- In a dramatic and surprising turn of events, the Senate voted down a bill to repeal parts of the Affordable Care Act (ACA) in the early hours of Friday morning. Three Republicans voted against the bill — Sens. John McCain of Arizona, Lisa Murkowski of Alaska and Susan Collins of Maine.
- The bill, known most commonly as the "skinny" repeal but which the GOP had dubbed The Health Care Freedom Act, would have repealed the individual mandate and the medical device tax and partially repealed the employer mandate. It also defunded Planned Parenthood, cut public health funding and made it easier for states to obtain waivers to bypass essential health benefits.
- The Health Care Freedom Act and broader efforts to repeal the ACA are not officially dead, but it’s unclear whether or how Republicans plan to proceed after this major blow. In remarks after the vote, Senate Leader Mitch McConnell said, "It’s time to move on."
It was a chaotic scene at Capitol Hill late on Thursday night and into early Friday morning. The bill to be voted on was drafted over a working lunch and the text was released at about 10 p.m., two hours before the vote was scheduled. There was no full Congressional Budget Office (CBO) score released for the final legislative text. After a flurry of last-minute lobbying on the Senate floor, the votes were cast and repeal of the ACA was set back dramatically amid multiple procedural machinations.
The healthcare industry will no doubt react happily to this news. Several organizations railed against skinny repeal, including America's Health Insurance Plans, the American Association of Retired Persons and the American Medical Association (AMA), which called the bill "a toxic prescription that would make matters worse."
The main objection to skinny repeal was the damage it was expected do to the individual insurance market. Repealing the individual mandate while still requiring insurers to cover pre-existing conditions creates an unbalanced risk pool that would result in higher premiums and deductibles, as well as most payers pulling out of markets, according to several analyses.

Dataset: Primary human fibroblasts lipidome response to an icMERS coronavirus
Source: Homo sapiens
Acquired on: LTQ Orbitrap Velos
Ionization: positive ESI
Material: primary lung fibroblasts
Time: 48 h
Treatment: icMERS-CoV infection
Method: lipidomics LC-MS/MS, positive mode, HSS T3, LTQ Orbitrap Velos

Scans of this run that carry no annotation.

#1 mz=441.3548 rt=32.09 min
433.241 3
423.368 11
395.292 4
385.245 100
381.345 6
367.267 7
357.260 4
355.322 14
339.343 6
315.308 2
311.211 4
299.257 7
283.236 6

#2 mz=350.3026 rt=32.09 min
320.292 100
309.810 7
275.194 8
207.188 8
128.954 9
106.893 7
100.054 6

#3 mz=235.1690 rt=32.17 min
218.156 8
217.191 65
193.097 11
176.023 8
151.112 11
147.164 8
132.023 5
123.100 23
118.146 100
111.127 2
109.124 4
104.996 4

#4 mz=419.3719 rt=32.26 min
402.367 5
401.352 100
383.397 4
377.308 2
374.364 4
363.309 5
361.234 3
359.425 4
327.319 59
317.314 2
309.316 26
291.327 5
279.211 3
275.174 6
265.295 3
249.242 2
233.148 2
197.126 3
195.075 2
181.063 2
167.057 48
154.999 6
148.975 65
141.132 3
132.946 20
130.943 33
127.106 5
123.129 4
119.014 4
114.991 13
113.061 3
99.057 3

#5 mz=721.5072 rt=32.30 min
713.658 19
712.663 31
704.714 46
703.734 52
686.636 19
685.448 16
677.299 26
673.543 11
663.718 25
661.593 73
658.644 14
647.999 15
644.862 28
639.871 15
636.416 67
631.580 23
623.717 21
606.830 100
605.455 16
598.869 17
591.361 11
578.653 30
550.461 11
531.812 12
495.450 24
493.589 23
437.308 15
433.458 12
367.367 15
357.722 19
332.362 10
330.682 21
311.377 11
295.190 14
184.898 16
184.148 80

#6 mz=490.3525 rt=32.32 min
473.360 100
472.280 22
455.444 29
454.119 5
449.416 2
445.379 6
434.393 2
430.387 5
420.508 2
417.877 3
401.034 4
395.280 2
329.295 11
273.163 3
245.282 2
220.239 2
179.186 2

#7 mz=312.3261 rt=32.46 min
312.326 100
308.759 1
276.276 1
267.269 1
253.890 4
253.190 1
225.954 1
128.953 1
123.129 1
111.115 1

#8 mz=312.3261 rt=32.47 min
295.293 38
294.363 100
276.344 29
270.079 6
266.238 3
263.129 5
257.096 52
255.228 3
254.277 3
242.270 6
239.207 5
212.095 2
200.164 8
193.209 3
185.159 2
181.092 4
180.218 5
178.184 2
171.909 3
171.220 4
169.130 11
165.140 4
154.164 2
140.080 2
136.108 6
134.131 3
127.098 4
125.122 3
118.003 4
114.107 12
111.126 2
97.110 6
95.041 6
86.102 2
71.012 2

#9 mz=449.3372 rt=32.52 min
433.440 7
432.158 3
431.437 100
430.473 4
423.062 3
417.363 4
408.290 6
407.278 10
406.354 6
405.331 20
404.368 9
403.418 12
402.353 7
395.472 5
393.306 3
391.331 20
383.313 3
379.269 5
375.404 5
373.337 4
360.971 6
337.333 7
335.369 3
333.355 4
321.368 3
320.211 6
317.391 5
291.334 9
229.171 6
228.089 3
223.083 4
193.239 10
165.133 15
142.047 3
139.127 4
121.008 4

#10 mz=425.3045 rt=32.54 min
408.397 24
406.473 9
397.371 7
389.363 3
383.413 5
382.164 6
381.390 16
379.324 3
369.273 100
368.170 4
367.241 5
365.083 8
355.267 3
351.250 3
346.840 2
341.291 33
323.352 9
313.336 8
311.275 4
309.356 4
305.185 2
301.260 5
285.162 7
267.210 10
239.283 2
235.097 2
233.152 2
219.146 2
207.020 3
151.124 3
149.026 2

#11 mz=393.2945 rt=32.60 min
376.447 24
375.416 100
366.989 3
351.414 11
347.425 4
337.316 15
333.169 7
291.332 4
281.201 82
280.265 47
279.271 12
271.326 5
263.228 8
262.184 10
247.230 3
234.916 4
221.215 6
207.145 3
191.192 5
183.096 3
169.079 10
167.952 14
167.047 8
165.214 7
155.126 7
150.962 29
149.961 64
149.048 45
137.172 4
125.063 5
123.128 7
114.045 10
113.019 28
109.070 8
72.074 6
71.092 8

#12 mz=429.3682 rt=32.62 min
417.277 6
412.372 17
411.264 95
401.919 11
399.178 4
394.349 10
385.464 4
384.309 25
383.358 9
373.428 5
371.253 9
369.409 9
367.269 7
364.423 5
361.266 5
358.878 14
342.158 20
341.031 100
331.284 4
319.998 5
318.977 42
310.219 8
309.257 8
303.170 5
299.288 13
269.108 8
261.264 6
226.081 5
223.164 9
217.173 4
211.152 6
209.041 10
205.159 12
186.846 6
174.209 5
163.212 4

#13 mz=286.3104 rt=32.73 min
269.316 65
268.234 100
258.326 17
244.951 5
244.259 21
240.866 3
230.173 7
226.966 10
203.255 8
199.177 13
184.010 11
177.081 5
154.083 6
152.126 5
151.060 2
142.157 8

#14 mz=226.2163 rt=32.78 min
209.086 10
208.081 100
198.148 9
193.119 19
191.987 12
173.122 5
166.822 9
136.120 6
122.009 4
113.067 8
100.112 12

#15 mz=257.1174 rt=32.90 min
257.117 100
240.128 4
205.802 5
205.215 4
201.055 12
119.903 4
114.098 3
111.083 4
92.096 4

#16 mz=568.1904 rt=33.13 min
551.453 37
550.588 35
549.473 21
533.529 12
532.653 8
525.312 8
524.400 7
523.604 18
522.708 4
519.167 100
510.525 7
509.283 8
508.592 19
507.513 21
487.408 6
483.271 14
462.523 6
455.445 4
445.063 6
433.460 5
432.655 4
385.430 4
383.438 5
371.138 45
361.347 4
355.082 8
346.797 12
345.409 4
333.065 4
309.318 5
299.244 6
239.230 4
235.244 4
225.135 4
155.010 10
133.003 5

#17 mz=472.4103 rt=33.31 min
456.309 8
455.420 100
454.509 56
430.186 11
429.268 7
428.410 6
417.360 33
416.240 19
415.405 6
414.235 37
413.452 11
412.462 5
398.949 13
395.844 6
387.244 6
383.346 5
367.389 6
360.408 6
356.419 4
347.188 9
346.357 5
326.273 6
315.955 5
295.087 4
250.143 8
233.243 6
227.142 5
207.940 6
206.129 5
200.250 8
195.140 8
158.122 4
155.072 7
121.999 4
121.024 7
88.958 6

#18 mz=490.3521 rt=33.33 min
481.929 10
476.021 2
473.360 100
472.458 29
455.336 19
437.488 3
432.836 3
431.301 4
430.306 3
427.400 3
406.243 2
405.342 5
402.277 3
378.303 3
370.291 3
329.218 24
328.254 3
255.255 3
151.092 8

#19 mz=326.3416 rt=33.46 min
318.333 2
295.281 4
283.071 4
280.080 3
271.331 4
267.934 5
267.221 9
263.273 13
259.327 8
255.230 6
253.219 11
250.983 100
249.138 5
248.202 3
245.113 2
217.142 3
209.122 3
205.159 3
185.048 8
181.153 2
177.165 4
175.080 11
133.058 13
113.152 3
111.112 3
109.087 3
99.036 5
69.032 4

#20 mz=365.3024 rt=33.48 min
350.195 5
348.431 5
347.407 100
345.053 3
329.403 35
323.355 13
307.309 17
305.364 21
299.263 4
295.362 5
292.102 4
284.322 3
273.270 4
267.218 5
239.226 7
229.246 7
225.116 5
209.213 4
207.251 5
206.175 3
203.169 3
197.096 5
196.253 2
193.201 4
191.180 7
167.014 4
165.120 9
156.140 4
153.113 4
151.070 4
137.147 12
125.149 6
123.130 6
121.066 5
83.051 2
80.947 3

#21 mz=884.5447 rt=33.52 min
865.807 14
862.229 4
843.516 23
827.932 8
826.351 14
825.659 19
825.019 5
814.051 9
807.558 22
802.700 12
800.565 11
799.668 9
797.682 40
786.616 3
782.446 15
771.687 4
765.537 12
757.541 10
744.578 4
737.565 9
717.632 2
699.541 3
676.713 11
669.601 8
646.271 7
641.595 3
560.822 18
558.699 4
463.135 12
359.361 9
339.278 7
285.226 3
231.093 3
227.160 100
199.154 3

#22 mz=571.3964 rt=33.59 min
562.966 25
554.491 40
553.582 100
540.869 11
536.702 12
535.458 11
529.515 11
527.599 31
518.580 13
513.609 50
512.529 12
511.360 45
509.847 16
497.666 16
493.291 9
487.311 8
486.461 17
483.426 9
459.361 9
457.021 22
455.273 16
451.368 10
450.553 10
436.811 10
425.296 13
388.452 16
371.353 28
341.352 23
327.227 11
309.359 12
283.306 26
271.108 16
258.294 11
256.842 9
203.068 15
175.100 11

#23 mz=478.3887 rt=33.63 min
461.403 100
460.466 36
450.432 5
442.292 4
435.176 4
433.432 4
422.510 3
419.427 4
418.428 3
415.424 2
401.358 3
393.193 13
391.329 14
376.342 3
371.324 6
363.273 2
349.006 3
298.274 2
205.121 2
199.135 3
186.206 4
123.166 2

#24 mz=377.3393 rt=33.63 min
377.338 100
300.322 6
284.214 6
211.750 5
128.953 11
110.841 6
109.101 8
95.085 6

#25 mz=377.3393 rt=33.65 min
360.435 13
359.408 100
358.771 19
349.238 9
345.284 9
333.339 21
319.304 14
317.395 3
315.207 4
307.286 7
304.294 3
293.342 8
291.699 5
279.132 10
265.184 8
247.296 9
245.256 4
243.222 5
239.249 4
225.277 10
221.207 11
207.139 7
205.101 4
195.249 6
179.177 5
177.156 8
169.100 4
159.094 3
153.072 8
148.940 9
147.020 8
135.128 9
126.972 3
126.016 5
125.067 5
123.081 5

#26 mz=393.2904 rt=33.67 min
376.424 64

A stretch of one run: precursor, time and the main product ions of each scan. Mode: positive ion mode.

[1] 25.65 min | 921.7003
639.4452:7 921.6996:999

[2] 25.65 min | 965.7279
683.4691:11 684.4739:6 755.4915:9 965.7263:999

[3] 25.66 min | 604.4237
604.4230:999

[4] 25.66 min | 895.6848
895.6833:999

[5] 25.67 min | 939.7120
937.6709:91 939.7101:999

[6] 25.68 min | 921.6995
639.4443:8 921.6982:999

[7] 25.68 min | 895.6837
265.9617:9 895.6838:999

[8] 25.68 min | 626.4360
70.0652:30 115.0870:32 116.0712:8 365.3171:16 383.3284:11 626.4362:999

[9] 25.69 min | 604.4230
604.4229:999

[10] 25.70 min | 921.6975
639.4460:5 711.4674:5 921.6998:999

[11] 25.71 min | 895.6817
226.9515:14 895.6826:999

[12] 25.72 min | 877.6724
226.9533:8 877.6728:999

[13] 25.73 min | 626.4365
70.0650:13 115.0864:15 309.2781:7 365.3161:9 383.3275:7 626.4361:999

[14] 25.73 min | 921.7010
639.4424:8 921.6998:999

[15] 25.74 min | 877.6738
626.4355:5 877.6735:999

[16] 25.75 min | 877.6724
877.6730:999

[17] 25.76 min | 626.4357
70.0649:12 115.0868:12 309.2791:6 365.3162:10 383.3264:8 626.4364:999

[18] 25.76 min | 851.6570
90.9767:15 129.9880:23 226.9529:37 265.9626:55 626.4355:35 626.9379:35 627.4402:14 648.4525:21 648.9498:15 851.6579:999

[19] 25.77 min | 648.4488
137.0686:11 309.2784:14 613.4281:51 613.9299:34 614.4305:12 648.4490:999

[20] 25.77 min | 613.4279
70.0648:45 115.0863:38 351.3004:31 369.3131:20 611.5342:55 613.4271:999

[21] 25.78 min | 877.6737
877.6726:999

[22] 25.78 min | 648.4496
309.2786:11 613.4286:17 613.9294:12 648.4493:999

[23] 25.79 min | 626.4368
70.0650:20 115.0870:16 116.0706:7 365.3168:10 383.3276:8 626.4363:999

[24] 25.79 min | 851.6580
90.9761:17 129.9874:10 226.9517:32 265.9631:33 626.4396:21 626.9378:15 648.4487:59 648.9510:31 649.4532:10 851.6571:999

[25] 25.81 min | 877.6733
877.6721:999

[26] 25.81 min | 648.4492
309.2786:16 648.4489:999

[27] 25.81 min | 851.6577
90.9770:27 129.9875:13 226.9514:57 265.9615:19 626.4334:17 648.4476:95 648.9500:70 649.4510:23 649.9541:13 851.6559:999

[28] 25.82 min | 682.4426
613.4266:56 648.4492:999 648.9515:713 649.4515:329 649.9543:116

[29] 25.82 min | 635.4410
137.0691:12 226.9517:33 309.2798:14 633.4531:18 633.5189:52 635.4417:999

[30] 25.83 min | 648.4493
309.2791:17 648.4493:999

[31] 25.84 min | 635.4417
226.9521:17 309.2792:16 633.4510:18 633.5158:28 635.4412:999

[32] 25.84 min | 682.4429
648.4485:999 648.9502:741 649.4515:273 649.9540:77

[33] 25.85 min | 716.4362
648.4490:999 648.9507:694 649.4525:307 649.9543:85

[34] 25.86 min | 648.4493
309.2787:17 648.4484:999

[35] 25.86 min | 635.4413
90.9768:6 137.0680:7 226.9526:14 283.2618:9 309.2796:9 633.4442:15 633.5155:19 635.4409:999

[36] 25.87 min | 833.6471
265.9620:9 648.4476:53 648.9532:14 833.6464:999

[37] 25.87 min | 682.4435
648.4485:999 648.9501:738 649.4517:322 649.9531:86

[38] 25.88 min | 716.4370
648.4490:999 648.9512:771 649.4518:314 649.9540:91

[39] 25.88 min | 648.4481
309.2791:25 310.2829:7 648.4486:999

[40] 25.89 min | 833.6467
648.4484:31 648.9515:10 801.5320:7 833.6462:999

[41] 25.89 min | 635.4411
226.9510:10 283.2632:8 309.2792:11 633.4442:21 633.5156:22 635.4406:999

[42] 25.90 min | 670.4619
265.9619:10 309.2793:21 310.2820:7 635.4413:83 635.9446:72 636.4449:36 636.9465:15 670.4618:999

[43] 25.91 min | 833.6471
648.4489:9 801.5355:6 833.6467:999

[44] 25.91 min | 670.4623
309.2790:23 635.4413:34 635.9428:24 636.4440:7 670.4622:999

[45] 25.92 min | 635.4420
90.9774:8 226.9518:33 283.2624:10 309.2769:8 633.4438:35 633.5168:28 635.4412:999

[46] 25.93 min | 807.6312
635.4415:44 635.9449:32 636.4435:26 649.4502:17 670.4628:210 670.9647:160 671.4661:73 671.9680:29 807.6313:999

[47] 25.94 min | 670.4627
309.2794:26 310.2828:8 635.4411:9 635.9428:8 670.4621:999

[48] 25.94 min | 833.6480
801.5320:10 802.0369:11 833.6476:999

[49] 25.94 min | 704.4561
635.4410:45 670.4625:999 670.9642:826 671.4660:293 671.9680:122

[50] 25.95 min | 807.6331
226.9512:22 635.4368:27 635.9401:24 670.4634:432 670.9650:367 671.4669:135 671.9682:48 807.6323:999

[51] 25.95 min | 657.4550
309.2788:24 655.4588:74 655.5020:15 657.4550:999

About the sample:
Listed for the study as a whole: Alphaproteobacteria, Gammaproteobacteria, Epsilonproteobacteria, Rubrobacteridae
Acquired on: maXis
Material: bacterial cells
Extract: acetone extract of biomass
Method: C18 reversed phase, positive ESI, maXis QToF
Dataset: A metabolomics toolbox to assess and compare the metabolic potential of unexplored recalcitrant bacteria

Republican leaders held the vote despite widespread opposition in hopes enough senators would agree to pass it and move toward a conference committee, which involves members of the House and Senate working together to draft an agreed-upon bill. It appears McCain wasn't satisfied with a tepid assurance from House Leader Paul Ryan that he wouldn't pass the bill without changes once it reached the House.
Several payers have already pulled out of the exchanges because the White House and Congress have refused to commit to funding cost-sharing reduction (CSR) payments. This issue is still not resolved and payers will be looking for some decisive action, as they have only a few weeks before they must submit rates and decide whether to participate in the ACA exchange markets. In a second statement sent after the vote, AMA President David Barbe said the status quo is still unacceptable and the "first priority should be to stabilize the individual marketplace."
President Donald Trump indicated on Twitter this is not his plan.
3 Republicans and 48 Democrats let the American people down. As I said from the beginning, let ObamaCare implode, then deal. Watch!— Donald J. Trump (@realDonaldTrump) July 28, 2017
Although it was one of the more moderate proposals from Republicans, skinny repeal would have resulted in 16 million people losing coverage next year and premiums for the individual market rising an average of 20%, according to the CBO. Other bills the GOP have proposed would reduce the number of uninsured by up to 32 million people in the next 10 years. Those bills failed earlier this week.
While there are no assurances this is the end of Republican efforts to repeal the ACA, GOP leaders are left with few options for moving forward and are running out of time to use the budget reconciliation process that requires only a simple majority for approval.
That doesn't mean the ACA will remain unscathed. Already, the Trump administration has pulled funding for promoting the exchanges and continued to obfuscate about CSR payments. The administration could also sabotage the ACA by eliminating the individual mandate penalty and accepting more state waivers that bend the ACA regulations.
The failed vote doesn't mean much of hiatus, if any, on healthcare legislation. Reauthorization of the Children’s Health Insurance Program is set for September and could represent a vehicle for other healthcare measures.